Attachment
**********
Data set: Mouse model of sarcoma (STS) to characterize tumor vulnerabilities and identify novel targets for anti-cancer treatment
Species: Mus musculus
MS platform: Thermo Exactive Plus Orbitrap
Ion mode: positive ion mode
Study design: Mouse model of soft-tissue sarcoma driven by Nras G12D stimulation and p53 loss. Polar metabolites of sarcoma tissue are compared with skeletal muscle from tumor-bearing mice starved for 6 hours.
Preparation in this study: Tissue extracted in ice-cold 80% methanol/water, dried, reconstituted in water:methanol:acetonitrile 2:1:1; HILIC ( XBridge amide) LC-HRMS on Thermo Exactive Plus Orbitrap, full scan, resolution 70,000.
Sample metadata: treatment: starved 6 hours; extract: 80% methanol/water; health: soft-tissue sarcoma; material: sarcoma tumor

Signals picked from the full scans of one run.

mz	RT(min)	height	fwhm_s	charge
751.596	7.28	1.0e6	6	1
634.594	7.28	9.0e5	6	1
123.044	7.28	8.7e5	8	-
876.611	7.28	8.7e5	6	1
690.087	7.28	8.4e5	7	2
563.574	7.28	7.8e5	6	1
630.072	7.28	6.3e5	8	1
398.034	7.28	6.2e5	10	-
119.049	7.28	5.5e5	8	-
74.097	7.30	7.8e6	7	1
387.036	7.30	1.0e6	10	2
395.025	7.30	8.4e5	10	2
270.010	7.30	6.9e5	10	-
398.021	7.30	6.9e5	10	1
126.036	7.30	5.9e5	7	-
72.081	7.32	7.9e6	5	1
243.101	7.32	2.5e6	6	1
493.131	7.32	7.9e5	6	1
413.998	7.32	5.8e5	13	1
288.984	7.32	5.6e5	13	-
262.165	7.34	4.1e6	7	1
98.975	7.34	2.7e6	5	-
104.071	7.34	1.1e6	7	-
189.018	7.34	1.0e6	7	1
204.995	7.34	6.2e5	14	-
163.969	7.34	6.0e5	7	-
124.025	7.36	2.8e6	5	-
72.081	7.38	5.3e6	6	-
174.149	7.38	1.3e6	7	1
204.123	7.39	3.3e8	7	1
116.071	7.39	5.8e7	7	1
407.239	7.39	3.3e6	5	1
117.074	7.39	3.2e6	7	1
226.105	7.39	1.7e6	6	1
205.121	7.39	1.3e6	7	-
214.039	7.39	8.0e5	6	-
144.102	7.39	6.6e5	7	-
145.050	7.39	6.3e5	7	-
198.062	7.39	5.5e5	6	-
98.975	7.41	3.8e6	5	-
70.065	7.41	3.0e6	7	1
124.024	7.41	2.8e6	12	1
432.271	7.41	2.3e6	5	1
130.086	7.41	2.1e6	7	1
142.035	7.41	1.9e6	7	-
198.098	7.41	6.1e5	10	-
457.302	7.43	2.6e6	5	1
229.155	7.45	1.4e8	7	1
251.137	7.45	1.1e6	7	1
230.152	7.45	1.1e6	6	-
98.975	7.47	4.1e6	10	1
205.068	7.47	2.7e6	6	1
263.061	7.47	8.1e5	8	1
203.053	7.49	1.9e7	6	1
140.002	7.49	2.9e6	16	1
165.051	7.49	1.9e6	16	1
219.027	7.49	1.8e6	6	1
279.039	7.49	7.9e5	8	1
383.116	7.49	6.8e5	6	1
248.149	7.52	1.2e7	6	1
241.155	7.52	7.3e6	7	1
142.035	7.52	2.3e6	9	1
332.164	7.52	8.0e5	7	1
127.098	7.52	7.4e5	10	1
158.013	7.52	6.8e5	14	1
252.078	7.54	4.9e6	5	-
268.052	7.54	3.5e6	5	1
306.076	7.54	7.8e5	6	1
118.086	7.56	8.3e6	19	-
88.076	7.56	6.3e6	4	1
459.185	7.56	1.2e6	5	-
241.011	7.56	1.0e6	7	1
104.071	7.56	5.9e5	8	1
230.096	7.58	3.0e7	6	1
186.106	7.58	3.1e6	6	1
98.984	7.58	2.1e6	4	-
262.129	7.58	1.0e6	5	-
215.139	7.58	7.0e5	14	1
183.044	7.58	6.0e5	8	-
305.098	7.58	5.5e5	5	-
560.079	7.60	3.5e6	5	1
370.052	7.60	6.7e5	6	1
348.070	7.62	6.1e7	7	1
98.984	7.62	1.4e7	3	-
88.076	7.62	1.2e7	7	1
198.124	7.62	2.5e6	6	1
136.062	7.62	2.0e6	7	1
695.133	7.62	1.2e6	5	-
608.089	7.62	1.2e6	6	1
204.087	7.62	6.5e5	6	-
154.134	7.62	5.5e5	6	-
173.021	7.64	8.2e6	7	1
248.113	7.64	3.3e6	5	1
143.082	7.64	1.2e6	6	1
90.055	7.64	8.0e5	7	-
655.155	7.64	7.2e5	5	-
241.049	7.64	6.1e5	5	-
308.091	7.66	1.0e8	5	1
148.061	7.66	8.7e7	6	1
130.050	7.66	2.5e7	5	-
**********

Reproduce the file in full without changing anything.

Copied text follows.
Data set: Mouse model of sarcoma (STS) to characterize tumor vulnerabilities and identify novel targets for anti-cancer treatment
Species: Mus musculus
MS platform: Thermo Exactive Plus Orbitrap
Ion mode: positive ion mode
Study design: Mouse model of soft-tissue sarcoma driven by Nras G12D stimulation and p53 loss. Polar metabolites of sarcoma tissue are compared with skeletal muscle from tumor-bearing mice starved for 6 hours.
Preparation in this study: Tissue extracted in ice-cold 80% methanol/water, dried, reconstituted in water:methanol:acetonitrile 2:1:1; HILIC ( XBridge amide) LC-HRMS on Thermo Exactive Plus Orbitrap, full scan, resolution 70,000.
Sample metadata: treatment: starved 6 hours; extract: 80% methanol/water; health: soft-tissue sarcoma; material: sarcoma tumor

Signals picked from the full scans of one run.

mz	RT(min)	height	fwhm_s	charge
751.596	7.28	1.0e6	6	1
634.594	7.28	9.0e5	6	1
123.044	7.28	8.7e5	8	-
876.611	7.28	8.7e5	6	1
690.087	7.28	8.4e5	7	2
563.574	7.28	7.8e5	6	1
630.072	7.28	6.3e5	8	1
398.034	7.28	6.2e5	10	-
119.049	7.28	5.5e5	8	-
74.097	7.30	7.8e6	7	1
387.036	7.30	1.0e6	10	2
395.025	7.30	8.4e5	10	2
270.010	7.30	6.9e5	10	-
398.021	7.30	6.9e5	10	1
126.036	7.30	5.9e5	7	-
72.081	7.32	7.9e6	5	1
243.101	7.32	2.5e6	6	1
493.131	7.32	7.9e5	6	1
413.998	7.32	5.8e5	13	1
288.984	7.32	5.6e5	13	-
262.165	7.34	4.1e6	7	1
98.975	7.34	2.7e6	5	-
104.071	7.34	1.1e6	7	-
189.018	7.34	1.0e6	7	1
204.995	7.34	6.2e5	14	-
163.969	7.34	6.0e5	7	-
124.025	7.36	2.8e6	5	-
72.081	7.38	5.3e6	6	-
174.149	7.38	1.3e6	7	1
204.123	7.39	3.3e8	7	1
116.071	7.39	5.8e7	7	1
407.239	7.39	3.3e6	5	1
117.074	7.39	3.2e6	7	1
226.105	7.39	1.7e6	6	1
205.121	7.39	1.3e6	7	-
214.039	7.39	8.0e5	6	-
144.102	7.39	6.6e5	7	-
145.050	7.39	6.3e5	7	-
198.062	7.39	5.5e5	6	-
98.975	7.41	3.8e6	5	-
70.065	7.41	3.0e6	7	1
124.024	7.41	2.8e6	12	1
432.271	7.41	2.3e6	5	1
130.086	7.41	2.1e6	7	1
142.035	7.41	1.9e6	7	-
198.098	7.41	6.1e5	10	-
457.302	7.43	2.6e6	5	1
229.155	7.45	1.4e8	7	1
251.137	7.45	1.1e6	7	1
230.152	7.45	1.1e6	6	-
98.975	7.47	4.1e6	10	1
205.068	7.47	2.7e6	6	1
263.061	7.47	8.1e5	8	1
203.053	7.49	1.9e7	6	1
140.002	7.49	2.9e6	16	1
165.051	7.49	1.9e6	16	1
219.027	7.49	1.8e6	6	1
279.039	7.49	7.9e5	8	1
383.116	7.49	6.8e5	6	1
248.149	7.52	1.2e7	6	1
241.155	7.52	7.3e6	7	1
142.035	7.52	2.3e6	9	1
332.164	7.52	8.0e5	7	1
127.098	7.52	7.4e5	10	1
158.013	7.52	6.8e5	14	1
252.078	7.54	4.9e6	5	-
268.052	7.54	3.5e6	5	1
306.076	7.54	7.8e5	6	1
118.086	7.56	8.3e6	19	-
88.076	7.56	6.3e6	4	1
459.185	7.56	1.2e6	5	-
241.011	7.56	1.0e6	7	1
104.071	7.56	5.9e5	8	1
230.096	7.58	3.0e7	6	1
186.106	7.58	3.1e6	6	1
98.984	7.58	2.1e6	4	-
262.129	7.58	1.0e6	5	-
215.139	7.58	7.0e5	14	1
183.044	7.58	6.0e5	8	-
305.098	7.58	5.5e5	5	-
560.079	7.60	3.5e6	5	1
370.052	7.60	6.7e5	6	1
348.070	7.62	6.1e7	7	1
98.984	7.62	1.4e7	3	-
88.076	7.62	1.2e7	7	1
198.124	7.62	2.5e6	6	1
136.062	7.62	2.0e6	7	1
695.133	7.62	1.2e6	5	-
608.089	7.62	1.2e6	6	1
204.087	7.62	6.5e5	6	-
154.134	7.62	5.5e5	6	-
173.021	7.64	8.2e6	7	1
248.113	7.64	3.3e6	5	1
143.082	7.64	1.2e6	6	1
90.055	7.64	8.0e5	7	-
655.155	7.64	7.2e5	5	-
241.049	7.64	6.1e5	5	-
308.091	7.66	1.0e8	5	1
148.061	7.66	8.7e7	6	1
130.050	7.66	2.5e7	5	-